RICHMOND, Va. — Republican voters in five Virginia congressional districts choose nominees Tuesday for a fall election they hope will be a rebound from their 2008 trouncing.
But in at least one marquee race, they face a dilemma in picking a nominee moderate enough to win in November but conservative enough to avert an independent spoiler candidate from the right backed by energized tea party members.
Polls open at 6 a.m. for Republican primaries in the 1st, 2nd, 5th, 8th and 11th U.S. House districts and close at 7 p.m. There are no Democratic nomination contests on Tuesday's ballot.
The most-watched is the 5th District where seven Republicans compete to challenge first-term Democratic Rep. Tom Perriello.
The GOP has considered Perriello a usurper since he defeated Republican Rep. Virgil Goode by only 727 votes after a six-week recount in 2008. And since taking office, his support for President Barack Obama's health reform and clean energy legislation have put a bullseye on him as a clear Obama proxy. [See where Perriello's campaign cash is coming from.]
State Sen. Robert Hurt has powerful advantages in the crowded field because his legislative district spans about one-fifth of the congressional District, and he has raised by far the most money of the candidates.
But should Hurt win, he's guaranteed a challenge from Jeff Clark, a Danville businessman with strong support from members of several tea party organizations active in the rural, central and Southside swing district.
"I'm in the race if Robert Hurt wins, and it looks right now pretty much like a foregone conclusion that he will," Clark said in an interview with The Associated Press on Monday.
Should any of the other candidates prevail, Clark said, he would sit out the race.
If the moderate-to-conservative Hurt wins, having Clark flank him could drain away enough support from the right to give Perriello a second term.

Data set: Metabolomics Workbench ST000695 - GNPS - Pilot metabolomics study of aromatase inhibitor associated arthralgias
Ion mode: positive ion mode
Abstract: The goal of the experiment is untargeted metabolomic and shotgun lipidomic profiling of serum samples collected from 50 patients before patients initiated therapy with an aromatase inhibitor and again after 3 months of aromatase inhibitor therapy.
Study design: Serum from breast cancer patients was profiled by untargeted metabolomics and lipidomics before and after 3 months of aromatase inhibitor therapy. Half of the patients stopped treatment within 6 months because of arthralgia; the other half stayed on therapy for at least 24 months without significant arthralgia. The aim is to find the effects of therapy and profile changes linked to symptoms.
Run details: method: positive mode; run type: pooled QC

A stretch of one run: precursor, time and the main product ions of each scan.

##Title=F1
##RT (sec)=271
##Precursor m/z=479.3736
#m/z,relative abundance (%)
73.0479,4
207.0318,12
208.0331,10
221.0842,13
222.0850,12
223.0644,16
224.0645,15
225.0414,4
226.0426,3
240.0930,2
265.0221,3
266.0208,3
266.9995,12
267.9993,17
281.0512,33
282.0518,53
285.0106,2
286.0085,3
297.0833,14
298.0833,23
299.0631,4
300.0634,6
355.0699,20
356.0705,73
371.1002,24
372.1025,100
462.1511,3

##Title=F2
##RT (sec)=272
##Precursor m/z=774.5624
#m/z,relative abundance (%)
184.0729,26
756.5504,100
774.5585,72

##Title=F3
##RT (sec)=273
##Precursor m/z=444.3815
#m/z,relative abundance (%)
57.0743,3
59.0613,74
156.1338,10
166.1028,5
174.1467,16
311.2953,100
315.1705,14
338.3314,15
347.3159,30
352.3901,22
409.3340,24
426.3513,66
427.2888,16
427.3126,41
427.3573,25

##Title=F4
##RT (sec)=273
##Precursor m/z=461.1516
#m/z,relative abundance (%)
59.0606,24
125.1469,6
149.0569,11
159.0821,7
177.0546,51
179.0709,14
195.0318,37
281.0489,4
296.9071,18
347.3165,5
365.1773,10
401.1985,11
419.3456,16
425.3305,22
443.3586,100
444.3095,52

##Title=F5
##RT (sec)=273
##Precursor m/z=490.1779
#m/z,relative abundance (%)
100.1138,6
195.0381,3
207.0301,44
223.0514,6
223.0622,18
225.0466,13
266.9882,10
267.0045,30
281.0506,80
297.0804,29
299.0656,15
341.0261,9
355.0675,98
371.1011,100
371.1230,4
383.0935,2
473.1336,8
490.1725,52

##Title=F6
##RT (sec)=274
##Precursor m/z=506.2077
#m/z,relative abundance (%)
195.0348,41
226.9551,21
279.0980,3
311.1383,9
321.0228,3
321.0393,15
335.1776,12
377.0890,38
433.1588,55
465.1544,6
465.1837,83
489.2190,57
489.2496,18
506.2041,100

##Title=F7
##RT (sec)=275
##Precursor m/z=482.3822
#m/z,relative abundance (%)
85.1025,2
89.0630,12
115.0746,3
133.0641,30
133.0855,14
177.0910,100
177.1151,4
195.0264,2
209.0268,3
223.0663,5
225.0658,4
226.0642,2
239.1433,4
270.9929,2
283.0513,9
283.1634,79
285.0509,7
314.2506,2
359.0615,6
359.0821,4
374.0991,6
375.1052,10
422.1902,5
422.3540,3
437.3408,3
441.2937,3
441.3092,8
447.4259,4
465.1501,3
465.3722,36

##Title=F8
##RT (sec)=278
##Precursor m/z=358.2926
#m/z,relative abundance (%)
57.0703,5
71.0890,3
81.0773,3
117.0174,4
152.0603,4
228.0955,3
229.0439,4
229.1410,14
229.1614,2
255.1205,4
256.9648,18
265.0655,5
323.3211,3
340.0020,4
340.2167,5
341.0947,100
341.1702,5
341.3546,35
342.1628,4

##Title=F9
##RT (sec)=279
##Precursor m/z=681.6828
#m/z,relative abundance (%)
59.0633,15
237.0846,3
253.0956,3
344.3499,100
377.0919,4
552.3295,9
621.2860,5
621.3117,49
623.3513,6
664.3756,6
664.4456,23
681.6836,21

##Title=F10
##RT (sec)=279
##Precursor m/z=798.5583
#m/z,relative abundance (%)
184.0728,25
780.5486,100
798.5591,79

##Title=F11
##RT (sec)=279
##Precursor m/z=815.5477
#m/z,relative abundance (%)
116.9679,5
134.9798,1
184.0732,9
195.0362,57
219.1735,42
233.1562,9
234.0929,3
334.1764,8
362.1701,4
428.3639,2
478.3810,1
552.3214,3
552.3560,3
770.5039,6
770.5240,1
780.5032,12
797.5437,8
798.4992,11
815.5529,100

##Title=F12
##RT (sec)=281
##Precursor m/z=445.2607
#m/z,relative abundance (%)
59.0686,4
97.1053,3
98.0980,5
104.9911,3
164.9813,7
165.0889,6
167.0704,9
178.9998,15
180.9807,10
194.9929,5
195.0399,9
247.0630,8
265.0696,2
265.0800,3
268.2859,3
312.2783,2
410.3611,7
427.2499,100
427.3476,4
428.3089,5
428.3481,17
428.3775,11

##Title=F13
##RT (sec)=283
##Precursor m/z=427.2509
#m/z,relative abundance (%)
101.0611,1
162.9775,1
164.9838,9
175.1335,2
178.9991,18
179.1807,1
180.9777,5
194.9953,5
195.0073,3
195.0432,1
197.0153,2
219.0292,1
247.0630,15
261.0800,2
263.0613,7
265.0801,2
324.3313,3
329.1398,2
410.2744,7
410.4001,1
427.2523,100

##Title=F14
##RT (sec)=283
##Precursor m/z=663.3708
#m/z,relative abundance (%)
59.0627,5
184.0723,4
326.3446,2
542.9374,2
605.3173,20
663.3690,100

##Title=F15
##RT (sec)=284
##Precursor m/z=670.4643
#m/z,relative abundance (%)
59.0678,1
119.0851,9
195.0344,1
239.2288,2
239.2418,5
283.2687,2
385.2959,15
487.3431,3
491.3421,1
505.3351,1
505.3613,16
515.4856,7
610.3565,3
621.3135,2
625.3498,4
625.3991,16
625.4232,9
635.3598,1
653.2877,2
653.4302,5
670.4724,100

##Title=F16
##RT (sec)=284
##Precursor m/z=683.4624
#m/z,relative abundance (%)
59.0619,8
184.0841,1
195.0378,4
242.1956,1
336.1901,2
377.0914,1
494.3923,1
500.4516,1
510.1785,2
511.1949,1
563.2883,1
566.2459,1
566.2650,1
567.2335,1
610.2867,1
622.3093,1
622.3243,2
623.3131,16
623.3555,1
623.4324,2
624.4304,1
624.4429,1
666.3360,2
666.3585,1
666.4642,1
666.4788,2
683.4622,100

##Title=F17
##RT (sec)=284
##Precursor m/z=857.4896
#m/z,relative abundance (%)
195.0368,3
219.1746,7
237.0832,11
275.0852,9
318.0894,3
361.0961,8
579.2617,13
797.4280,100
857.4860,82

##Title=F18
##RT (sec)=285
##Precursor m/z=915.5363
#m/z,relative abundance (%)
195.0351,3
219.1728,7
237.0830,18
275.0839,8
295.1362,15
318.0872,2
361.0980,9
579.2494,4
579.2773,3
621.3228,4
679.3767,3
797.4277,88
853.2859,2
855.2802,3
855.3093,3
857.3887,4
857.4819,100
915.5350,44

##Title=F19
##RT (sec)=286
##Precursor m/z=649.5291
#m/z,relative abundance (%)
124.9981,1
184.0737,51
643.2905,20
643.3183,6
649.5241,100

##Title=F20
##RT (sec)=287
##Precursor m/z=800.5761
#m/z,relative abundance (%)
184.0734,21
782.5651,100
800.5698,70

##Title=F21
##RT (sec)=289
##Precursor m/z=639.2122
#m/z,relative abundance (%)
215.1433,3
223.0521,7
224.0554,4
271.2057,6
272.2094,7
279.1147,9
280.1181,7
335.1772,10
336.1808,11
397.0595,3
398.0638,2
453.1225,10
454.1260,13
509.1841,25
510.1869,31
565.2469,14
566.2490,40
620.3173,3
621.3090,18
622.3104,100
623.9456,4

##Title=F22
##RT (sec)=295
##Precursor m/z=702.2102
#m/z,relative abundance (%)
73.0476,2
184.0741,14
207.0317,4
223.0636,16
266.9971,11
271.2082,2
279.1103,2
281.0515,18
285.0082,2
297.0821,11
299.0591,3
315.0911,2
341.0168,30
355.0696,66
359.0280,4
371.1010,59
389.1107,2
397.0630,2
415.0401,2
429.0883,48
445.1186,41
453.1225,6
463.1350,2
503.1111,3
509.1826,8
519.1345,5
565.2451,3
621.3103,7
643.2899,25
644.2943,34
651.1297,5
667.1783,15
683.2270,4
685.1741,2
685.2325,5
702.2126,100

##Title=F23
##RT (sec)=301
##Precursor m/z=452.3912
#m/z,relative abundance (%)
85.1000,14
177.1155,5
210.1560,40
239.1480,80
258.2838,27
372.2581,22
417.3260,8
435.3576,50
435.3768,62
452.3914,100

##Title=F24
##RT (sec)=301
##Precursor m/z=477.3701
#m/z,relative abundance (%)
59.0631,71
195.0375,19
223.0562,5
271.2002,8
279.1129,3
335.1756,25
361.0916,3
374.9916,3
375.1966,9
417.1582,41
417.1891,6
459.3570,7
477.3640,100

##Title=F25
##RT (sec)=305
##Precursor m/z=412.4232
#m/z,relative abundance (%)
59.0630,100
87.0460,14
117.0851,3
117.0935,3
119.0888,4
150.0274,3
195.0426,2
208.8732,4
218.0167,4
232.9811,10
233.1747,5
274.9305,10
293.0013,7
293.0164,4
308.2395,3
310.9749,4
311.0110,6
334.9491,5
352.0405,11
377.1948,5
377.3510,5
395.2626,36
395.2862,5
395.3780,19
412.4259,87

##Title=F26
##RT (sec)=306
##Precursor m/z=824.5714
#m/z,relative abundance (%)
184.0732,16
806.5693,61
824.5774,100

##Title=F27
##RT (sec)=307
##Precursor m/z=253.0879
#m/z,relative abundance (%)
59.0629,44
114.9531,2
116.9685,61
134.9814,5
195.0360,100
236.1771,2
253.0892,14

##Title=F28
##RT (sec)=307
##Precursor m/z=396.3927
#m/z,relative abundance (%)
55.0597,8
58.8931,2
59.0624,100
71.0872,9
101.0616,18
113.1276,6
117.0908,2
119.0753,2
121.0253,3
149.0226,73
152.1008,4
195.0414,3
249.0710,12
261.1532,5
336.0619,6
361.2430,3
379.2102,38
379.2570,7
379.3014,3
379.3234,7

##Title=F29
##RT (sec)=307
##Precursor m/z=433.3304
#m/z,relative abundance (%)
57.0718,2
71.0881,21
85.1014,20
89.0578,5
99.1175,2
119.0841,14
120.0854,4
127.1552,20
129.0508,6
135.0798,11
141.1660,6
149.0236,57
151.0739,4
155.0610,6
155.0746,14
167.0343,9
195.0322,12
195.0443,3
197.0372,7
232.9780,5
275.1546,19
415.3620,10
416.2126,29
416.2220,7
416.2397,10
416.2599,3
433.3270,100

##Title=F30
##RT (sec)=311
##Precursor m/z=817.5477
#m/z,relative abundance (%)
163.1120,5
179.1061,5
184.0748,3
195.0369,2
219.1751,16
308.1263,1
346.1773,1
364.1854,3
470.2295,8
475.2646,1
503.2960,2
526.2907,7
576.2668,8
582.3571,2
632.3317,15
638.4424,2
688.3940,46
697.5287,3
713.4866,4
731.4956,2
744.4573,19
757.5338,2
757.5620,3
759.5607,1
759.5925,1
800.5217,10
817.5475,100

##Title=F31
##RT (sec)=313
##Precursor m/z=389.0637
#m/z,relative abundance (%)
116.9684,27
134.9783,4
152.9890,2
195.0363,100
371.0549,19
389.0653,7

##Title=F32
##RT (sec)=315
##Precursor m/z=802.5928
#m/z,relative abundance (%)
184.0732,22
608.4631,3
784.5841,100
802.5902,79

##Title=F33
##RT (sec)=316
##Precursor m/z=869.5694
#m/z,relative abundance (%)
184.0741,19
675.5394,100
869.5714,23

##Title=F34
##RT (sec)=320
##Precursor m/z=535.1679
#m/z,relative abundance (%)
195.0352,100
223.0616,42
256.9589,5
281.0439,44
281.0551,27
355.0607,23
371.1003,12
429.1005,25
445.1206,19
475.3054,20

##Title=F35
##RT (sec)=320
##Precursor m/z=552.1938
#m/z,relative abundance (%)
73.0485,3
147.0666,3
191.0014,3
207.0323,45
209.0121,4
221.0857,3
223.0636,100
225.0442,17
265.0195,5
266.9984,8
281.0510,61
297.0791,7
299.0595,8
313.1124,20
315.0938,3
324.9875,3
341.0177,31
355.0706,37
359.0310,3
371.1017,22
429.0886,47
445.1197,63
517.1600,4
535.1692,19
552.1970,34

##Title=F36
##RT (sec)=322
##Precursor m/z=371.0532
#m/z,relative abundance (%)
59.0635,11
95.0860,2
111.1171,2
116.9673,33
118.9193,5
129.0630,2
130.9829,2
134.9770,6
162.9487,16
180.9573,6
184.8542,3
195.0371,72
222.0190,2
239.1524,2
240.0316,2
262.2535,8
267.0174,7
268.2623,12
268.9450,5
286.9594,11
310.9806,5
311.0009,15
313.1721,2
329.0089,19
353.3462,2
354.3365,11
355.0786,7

That leaves conservatives to ponder whether to unify behind the establishment candidate in Hurt, despite his 2004 vote for a state tax increase that infuriated them, or an untested potential spoiler.
"The tea party is about to be challenged in this election. There's going to be pressure on them to decide whether to support the Republican front runner ... or whether to stand on their principles," Clark said.
In the 2nd District, Virginia Beach businessman Scott Rigell has advantages, notably a rare primary endorsement from Gov. Bob McDonnell, a longtime family friend.
Rigell has raised nearly $1.3 million so far. A rival, Benito "Ben" Loyola Jr., has also topped the $1 million fundraising mark, but most of his money is loans he made to his own campaign.
In the 1st District, incumbent Republican Rep. Rob Wittman faces a challenge from Catherine Crabill. She accuses Obama and most elected officials of treason and, in her failed 2009 legislative race, exhorted supporters to bring about change "at the ballot box before we have to resort to the bullet box." [See which industries are giving the most to Wittman.]
In the 8th District, little-known candidates Matthew Berry of Arlington and Alexandria's Patrick Murray, vie for the right to challenge 10-term Democratic Rep. Jim Moran in the heavily Democratic inner suburbs of Washington, D.C.
And the 11th District pits Republican rivals Keith Fimian and Pat Herrity, a member of the Fairfax County Board of Supervisors. The winner will try to deny freshman Democratic Rep. Gerry Connolly a second term. Fimian is attempting an encore after losing to Connolly two years ago.